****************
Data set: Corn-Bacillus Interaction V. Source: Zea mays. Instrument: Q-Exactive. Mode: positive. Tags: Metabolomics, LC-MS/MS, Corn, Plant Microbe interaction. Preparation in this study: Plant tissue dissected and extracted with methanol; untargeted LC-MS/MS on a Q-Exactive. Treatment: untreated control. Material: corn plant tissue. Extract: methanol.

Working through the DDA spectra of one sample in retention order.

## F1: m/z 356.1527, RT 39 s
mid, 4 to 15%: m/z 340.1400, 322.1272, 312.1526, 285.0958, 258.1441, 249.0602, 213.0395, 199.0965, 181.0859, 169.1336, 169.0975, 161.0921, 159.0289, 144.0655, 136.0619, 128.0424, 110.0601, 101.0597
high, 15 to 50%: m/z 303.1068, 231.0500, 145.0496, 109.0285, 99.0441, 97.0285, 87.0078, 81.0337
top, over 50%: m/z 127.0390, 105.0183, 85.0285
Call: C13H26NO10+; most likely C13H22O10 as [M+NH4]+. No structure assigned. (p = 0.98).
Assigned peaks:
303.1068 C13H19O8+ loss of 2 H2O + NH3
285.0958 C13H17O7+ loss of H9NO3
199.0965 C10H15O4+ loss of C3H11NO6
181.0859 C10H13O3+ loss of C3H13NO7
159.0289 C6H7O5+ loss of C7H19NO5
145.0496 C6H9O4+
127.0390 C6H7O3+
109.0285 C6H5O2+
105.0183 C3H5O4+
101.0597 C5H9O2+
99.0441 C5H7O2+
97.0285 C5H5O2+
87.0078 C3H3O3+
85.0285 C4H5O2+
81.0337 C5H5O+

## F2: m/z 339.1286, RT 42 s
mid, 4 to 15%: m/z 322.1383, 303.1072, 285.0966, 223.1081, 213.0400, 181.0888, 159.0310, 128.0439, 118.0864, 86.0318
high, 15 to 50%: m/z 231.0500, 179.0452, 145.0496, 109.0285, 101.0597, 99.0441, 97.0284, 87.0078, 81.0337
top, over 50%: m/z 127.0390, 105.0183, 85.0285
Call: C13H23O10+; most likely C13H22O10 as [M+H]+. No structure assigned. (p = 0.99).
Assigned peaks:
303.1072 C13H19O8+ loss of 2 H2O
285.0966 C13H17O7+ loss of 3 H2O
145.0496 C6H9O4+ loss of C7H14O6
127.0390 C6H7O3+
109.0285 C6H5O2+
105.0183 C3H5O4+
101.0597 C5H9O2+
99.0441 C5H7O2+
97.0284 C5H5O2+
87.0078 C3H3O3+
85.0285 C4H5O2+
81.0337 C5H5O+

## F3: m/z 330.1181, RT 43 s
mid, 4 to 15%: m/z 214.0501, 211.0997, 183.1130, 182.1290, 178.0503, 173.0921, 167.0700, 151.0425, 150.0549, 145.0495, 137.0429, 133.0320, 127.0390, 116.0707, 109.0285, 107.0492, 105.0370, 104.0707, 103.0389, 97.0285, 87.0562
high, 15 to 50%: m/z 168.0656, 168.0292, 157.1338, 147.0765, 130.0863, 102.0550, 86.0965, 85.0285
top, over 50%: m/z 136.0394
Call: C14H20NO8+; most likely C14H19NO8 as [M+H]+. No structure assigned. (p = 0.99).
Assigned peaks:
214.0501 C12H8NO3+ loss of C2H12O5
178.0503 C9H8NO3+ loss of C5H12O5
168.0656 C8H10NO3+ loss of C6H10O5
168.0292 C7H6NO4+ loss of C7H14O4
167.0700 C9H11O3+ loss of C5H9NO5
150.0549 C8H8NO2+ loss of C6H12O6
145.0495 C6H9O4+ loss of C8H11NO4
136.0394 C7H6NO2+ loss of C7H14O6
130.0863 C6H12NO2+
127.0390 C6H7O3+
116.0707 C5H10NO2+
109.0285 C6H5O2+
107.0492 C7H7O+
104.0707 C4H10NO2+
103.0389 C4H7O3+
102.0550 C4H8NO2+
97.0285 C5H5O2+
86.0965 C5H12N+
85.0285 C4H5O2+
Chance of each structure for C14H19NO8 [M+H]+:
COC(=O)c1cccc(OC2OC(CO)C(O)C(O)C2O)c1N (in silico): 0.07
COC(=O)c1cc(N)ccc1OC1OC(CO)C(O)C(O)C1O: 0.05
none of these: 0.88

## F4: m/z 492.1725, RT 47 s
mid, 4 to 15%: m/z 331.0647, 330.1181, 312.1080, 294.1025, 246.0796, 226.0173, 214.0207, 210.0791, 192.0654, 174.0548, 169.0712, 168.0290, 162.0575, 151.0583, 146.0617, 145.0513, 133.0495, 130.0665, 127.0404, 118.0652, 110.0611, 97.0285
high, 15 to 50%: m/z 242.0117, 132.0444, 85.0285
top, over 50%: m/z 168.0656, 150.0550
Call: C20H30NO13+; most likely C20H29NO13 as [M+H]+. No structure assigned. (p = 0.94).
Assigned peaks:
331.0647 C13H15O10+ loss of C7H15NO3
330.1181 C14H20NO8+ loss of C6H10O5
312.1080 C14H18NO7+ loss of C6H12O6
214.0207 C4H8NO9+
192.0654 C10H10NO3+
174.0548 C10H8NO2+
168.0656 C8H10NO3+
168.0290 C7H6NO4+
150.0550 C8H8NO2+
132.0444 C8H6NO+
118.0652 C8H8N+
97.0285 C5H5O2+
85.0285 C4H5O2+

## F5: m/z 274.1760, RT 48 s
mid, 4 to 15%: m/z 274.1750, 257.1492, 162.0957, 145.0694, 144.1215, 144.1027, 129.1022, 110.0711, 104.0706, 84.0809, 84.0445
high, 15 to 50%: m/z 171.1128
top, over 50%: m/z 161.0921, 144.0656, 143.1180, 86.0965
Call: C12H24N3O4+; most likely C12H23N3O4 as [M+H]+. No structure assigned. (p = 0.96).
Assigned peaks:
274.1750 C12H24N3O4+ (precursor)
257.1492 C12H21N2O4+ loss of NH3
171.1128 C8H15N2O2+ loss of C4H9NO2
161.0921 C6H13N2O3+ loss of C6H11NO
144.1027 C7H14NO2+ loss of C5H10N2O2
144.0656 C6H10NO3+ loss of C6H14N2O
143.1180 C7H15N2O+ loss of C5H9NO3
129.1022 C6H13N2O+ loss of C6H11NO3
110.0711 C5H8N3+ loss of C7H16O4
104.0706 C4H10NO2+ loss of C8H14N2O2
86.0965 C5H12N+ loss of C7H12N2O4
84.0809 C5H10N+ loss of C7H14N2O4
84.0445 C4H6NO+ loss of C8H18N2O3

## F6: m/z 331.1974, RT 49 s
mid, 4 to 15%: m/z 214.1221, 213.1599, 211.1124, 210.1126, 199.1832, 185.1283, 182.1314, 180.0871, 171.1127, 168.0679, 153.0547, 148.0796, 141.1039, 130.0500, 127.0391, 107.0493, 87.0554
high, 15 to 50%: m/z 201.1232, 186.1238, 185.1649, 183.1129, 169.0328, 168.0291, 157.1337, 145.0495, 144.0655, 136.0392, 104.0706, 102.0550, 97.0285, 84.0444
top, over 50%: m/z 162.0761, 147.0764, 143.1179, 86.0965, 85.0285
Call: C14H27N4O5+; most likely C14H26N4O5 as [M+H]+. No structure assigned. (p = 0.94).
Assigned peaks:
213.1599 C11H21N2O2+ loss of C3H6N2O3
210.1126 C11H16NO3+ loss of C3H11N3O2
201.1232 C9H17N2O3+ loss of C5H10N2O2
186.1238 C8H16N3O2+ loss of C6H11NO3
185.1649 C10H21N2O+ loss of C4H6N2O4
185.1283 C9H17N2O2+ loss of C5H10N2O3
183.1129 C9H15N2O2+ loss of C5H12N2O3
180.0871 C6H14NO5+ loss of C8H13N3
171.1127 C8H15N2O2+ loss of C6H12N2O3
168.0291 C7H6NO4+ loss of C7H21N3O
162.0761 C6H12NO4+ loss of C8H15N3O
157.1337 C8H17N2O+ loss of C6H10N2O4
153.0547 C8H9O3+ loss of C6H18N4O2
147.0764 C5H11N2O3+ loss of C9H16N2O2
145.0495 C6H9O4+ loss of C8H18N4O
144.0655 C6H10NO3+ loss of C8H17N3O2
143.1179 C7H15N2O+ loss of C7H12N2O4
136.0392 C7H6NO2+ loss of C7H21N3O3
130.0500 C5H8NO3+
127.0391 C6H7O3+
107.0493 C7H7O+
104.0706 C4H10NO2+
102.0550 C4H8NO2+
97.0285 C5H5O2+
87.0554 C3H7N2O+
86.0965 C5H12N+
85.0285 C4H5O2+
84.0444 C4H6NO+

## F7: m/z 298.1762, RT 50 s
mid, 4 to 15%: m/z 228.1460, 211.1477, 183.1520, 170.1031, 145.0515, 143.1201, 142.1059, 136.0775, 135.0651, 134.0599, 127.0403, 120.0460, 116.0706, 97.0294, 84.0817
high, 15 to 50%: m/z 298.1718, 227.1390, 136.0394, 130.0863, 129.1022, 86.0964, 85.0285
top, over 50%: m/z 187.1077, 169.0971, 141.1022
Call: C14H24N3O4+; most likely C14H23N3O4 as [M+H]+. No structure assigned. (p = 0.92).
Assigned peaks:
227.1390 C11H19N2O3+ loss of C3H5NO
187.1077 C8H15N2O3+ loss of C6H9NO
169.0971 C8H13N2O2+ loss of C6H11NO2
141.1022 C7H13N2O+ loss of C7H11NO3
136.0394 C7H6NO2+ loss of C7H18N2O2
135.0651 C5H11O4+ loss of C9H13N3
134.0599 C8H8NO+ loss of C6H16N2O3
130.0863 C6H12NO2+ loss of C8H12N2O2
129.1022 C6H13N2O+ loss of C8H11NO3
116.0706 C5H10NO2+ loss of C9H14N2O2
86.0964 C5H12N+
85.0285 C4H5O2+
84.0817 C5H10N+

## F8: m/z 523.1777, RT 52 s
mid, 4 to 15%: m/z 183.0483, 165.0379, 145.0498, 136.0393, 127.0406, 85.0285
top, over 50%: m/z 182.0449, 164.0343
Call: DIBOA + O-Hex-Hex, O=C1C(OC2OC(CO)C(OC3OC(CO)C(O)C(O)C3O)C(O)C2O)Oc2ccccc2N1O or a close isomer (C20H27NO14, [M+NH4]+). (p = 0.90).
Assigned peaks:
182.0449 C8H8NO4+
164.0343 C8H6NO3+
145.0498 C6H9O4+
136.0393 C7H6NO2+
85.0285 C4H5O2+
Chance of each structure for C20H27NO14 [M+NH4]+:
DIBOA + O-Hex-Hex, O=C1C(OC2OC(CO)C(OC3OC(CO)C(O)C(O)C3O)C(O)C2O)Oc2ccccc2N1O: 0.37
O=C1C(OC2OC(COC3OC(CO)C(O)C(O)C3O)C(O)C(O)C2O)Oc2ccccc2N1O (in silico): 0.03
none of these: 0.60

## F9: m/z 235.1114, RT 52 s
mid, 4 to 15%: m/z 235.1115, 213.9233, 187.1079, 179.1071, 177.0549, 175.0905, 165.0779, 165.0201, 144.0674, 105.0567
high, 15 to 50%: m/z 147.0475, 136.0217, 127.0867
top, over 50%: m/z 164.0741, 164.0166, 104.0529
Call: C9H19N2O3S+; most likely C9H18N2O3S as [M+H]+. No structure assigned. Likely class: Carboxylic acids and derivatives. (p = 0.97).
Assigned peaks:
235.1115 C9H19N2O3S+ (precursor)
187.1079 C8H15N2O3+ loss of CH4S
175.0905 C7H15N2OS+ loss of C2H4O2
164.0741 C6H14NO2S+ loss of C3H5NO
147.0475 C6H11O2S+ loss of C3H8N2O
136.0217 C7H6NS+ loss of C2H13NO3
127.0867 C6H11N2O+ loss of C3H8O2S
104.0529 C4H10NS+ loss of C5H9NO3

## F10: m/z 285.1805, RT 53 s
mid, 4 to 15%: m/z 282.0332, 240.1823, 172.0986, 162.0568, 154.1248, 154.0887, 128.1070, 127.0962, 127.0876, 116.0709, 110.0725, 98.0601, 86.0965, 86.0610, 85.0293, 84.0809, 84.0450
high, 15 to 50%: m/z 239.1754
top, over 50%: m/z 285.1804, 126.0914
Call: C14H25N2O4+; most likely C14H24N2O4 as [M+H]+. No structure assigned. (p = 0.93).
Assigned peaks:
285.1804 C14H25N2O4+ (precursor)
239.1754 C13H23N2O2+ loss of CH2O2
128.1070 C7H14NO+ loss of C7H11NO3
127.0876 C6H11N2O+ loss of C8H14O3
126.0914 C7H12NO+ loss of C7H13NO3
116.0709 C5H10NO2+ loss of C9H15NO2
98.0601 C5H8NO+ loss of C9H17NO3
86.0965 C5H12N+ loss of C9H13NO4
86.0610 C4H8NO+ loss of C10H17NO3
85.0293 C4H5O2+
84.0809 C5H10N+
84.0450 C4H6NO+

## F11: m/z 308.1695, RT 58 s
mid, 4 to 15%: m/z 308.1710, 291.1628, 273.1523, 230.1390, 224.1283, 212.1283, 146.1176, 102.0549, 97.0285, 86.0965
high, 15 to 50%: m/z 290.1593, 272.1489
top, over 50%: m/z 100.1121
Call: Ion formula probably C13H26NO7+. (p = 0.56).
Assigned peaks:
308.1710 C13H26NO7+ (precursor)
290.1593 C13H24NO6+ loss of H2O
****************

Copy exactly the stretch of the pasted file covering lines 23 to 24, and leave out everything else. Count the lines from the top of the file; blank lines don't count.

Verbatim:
81.0337 C5H5O+

## F2: m/z 339.1286, RT 42 s